A version of this article, titled SystemVerilog Assertions Verification with SVAUnit, was presented at CDNLive EMEA 2015 by Andra Socianu and Ionut Ciocirlan.
SystemVerilog Assertions(SVA) play a central role in functional verification of protocols, encompassing feature checking and coverage.
In order to benefit from assertion advantages (fast, synthesizeable, non-intrusive, coverable), we must verify they pass or fail as described by the protocol specification. In turn this requires to implement, for each assertion, the sequences of stimuli that properly trigger the assertion (making it pass or fail) as well as checks to ensure its correct behaviour under the given conditions. In order to protect reusability and maintainability of an SVA package one should not contaminate the SVA definitions with stimuli generation or checking logic. The debug effort should be kept to a minimum so a directed testing approach is preferable.
For standard protocols, like AMBA APB, one can use a VIP or implement a testing infrastructure from scratch. Both ways have their pros and cons. A VIP allows you to reuse some of the generation and checking capabilities, but can add overhead due to the extra logic required for driving and monitoring of error scenarios (e.g. new sequences, driver/monitor/checker tweaks). If you implement a custom testing infrastructure from scratch you have the advantage of easy control of stimuli, but there you might miss reusability and flexibility.
That is why we developed the SVAUnit framework with three objectives in mind:
- decouple SVA test logic from SVA definition
- simplify the creation of stimuli/checkers that validate the SVA
- simplify test and stimuli maintenance
SVAUnit is an UVM compliant package that combines the unit testing paradigm of the software world with the powerful feature of assertions from SystemVerilog. The SVAUnit framework is simulator independent.
The SVAUnit Testbench is a module that instantiates one or more interfaces that contain SVA to be tested. It also instantiates the SVAUnit framework.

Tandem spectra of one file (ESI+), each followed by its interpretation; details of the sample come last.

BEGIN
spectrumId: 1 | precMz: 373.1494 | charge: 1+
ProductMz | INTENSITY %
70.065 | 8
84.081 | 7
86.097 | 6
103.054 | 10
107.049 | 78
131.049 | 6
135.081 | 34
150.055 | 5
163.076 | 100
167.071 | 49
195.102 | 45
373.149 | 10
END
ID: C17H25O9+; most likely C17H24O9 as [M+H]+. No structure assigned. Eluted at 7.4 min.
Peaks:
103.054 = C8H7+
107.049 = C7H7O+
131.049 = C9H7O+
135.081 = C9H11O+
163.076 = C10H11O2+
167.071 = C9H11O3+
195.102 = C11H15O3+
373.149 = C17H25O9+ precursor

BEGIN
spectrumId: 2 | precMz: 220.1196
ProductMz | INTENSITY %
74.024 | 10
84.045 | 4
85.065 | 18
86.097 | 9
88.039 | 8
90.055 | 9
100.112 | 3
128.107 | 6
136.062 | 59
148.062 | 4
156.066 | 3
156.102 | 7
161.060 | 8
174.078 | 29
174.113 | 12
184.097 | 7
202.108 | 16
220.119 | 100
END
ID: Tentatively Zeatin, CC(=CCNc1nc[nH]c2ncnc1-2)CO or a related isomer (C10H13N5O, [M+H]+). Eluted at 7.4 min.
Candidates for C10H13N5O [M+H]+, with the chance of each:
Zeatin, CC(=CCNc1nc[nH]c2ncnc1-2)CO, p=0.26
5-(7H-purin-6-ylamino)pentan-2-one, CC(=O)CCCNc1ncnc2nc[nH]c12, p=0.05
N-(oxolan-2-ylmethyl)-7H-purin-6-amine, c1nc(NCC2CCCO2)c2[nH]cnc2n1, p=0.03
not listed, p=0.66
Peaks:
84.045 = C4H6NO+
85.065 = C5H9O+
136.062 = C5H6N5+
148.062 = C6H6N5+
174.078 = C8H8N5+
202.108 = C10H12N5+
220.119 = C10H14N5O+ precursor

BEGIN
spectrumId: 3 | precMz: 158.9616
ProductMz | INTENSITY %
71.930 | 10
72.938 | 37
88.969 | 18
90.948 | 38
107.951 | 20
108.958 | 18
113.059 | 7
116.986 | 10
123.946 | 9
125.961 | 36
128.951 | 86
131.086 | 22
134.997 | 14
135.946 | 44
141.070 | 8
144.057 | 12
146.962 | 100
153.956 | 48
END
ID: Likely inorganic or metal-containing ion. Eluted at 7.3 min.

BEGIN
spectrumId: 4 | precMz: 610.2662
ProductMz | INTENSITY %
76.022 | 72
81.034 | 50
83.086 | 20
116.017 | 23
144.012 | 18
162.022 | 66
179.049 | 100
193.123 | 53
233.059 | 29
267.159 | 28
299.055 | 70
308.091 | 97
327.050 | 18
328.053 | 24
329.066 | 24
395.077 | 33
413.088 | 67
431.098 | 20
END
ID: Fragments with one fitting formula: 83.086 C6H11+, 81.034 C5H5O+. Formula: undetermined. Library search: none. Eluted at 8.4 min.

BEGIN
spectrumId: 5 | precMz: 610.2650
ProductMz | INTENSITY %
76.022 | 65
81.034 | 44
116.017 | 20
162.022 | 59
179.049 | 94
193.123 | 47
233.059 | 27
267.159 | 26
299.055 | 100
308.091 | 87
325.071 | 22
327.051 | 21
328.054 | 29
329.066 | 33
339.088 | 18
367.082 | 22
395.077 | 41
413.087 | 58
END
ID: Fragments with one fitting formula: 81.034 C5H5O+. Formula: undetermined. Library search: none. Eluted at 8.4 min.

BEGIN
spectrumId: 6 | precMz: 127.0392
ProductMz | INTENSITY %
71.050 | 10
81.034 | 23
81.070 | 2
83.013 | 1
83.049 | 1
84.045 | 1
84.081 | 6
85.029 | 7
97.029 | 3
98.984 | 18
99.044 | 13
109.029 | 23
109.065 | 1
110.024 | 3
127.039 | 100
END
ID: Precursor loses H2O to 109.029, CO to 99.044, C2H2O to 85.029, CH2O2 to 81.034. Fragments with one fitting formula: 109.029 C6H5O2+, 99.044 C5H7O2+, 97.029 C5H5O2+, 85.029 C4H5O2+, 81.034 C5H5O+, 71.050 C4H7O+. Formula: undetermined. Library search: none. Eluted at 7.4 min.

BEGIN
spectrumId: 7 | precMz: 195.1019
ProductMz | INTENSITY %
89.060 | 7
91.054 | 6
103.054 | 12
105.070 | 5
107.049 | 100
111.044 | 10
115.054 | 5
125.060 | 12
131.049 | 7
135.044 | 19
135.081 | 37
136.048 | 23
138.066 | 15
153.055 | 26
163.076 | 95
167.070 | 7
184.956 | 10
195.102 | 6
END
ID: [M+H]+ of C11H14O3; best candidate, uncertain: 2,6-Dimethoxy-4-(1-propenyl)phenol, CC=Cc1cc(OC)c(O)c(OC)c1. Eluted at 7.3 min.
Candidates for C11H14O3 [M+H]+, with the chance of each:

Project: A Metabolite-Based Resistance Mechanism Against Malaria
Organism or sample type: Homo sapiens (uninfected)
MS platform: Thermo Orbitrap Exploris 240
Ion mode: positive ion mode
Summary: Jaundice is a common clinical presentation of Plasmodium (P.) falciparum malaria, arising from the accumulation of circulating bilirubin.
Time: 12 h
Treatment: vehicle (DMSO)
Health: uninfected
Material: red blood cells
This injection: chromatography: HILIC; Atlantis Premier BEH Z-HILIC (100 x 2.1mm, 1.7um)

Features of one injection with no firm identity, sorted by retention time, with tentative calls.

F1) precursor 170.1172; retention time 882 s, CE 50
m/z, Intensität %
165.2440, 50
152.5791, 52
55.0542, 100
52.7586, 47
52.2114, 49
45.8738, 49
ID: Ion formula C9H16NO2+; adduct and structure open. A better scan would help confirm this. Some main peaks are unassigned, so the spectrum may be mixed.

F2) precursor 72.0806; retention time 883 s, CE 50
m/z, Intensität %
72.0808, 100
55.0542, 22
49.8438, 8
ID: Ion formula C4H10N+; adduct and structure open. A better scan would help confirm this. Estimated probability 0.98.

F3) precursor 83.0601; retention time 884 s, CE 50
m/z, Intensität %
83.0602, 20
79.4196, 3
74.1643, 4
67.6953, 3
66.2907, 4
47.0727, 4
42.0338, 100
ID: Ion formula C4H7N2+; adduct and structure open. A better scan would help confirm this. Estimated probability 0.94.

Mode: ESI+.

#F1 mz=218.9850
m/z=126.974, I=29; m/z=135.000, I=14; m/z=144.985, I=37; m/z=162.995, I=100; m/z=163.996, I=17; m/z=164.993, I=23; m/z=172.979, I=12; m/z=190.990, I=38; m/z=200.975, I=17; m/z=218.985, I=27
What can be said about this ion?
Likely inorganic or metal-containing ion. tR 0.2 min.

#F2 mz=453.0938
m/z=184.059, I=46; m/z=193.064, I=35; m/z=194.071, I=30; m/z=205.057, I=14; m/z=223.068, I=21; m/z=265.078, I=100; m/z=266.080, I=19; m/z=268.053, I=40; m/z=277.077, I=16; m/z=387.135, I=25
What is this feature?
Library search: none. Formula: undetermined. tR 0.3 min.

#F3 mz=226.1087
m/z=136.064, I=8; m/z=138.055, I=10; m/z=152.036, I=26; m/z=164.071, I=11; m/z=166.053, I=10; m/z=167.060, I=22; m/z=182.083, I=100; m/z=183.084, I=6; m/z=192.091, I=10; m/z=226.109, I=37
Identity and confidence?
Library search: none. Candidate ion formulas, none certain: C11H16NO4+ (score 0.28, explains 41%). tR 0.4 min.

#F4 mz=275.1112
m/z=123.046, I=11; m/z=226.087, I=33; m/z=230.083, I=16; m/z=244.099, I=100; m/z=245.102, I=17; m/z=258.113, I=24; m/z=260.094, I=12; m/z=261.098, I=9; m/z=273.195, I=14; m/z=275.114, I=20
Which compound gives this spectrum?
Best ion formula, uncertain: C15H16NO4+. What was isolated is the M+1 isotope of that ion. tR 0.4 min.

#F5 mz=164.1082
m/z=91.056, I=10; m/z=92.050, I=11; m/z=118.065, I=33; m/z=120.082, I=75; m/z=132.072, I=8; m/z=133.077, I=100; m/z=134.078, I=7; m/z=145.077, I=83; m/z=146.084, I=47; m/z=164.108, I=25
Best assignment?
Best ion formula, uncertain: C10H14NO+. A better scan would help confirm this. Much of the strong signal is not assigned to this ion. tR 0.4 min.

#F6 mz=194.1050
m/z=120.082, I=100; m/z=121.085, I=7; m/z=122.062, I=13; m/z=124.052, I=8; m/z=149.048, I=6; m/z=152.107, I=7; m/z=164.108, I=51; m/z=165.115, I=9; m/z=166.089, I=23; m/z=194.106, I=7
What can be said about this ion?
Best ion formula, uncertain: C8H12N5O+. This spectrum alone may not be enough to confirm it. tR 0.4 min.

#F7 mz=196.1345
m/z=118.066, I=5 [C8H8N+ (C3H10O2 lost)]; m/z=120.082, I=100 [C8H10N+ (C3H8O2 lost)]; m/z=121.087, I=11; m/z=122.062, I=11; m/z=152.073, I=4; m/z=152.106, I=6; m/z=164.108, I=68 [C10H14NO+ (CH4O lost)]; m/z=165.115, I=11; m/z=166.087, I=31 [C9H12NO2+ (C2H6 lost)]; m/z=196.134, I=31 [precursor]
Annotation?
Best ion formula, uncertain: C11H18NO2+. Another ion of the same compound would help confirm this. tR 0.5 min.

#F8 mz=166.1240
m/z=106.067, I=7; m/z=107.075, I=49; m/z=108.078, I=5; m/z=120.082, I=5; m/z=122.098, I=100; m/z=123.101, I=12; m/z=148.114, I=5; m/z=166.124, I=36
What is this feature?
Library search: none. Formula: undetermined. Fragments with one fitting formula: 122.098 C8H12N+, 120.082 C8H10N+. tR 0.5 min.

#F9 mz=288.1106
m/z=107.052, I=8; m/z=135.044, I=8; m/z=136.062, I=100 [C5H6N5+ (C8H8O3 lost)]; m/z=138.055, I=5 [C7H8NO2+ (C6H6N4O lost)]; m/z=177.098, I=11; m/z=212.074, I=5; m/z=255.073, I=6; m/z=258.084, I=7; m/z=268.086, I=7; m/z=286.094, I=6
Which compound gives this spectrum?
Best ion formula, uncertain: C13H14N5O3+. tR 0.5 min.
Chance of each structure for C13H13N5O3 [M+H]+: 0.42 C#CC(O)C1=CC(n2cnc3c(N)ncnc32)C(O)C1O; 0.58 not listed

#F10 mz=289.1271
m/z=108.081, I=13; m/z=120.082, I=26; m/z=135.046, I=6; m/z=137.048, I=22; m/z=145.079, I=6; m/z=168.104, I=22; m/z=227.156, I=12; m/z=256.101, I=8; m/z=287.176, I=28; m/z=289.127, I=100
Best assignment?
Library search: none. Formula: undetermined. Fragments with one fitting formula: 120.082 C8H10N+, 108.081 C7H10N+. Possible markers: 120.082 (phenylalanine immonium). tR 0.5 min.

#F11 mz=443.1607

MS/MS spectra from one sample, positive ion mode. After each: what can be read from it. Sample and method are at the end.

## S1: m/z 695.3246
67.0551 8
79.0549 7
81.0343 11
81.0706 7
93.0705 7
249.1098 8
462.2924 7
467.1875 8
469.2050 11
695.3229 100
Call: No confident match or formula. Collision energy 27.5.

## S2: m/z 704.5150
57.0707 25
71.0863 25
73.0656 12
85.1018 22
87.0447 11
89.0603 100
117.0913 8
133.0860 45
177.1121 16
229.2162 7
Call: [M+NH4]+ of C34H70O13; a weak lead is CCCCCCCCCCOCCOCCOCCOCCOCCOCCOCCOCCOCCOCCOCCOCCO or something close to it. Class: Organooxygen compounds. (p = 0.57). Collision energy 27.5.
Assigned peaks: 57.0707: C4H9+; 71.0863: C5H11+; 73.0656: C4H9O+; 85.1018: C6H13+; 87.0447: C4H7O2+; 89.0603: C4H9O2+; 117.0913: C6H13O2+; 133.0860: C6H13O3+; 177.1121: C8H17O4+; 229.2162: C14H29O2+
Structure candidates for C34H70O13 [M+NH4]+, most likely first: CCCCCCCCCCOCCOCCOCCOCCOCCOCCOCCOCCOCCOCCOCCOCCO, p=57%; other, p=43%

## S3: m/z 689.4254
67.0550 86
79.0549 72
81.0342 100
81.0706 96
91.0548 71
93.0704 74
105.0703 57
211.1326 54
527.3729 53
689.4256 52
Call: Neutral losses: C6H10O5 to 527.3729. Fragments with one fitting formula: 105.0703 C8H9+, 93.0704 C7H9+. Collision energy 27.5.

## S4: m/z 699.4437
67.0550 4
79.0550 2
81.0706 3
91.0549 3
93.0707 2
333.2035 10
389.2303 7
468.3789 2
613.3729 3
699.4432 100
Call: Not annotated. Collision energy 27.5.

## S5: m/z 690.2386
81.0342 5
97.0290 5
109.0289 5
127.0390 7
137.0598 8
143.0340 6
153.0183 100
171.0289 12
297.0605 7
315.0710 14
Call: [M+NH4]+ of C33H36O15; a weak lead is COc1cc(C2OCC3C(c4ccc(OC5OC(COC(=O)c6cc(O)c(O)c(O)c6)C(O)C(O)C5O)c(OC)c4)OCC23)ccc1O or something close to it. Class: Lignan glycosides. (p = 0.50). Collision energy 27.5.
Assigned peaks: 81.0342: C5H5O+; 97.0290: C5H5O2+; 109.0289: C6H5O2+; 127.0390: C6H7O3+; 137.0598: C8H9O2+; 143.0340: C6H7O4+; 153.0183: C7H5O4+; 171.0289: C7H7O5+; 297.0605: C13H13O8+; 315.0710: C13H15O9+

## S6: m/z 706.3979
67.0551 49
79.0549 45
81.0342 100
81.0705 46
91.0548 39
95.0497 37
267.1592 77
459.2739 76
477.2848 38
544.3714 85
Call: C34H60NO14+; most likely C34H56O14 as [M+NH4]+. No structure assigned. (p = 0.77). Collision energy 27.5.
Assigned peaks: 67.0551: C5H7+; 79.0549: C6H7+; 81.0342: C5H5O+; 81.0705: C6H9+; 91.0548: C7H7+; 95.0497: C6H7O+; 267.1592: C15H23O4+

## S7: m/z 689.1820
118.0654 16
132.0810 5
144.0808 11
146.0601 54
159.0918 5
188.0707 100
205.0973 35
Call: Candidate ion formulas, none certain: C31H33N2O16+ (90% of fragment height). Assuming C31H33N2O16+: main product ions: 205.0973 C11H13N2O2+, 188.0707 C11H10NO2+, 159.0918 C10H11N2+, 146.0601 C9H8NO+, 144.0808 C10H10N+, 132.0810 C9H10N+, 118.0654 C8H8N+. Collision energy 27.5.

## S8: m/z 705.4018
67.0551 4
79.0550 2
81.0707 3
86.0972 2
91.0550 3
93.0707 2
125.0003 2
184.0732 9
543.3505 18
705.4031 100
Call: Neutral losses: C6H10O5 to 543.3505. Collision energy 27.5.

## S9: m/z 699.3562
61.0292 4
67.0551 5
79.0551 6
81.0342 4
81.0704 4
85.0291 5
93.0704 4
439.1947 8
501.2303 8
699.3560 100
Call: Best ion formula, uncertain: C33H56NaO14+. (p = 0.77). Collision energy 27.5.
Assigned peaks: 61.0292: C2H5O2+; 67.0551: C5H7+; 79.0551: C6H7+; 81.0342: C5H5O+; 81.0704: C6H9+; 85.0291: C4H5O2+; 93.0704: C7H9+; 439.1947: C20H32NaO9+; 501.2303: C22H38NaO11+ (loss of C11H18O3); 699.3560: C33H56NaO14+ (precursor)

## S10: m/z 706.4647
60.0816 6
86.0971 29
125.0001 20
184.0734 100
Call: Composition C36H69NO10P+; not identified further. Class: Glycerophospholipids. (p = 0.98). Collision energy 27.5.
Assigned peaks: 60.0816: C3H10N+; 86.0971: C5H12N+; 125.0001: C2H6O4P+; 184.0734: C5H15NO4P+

The SVAUnit Test inherits uvm_test and contains the stimuli generation and checking logic.
The SVAUnit Test Suite inherits svaunit_test and is used to aggregate more unit tests and/or test suites.
The concepts are represented in big details in the diagram below.
SVAUnit testing is based on a flow (see the image below) that is easy to follow and implement.
You should start by downloading the SVAUnit package.
Step 1. Create an interface that contains the SVA under test
Let’s start with a simple example, an interface with four signals: sel, enable, ready and slverr. The signals must comply with the following requirement: slverr signal should be 0 if no slave is selected or when transfer is not enabled or when slave is not ready to respond.
The requirement, translated as a property inside the interface, will look like the following.
interface an_interface (input clk); ... property an_sva_property; @(posedge clk) !sel or !enable or !ready |-> !slverr; endproperty AN_SVA: assert property (an_sva_property) else `uvm_error("AN_SVA", "slverr must be LOW when one of sel, enable or ready is LOW!") endinterface
We test the assertion associated with this property by implementing the test scenario presented in the figure below. The green arrow indicates a PASS status of the assertion, while red arrow indicates a FAIL status of the assertion.
Step 2. Create an SVAUnit Testbench
The SVAUnit framework is enabled by instantiating the `SVAUNIT_UTILS macro in the testbench module, named top in this case.
We must instantiate the interface containing the SVA definitions in the testbench and set the interface reference in the uvm_config_db in order to have access to it from the test environment.
The test is started using the run_test() method call, which is UVM’s standard procedure.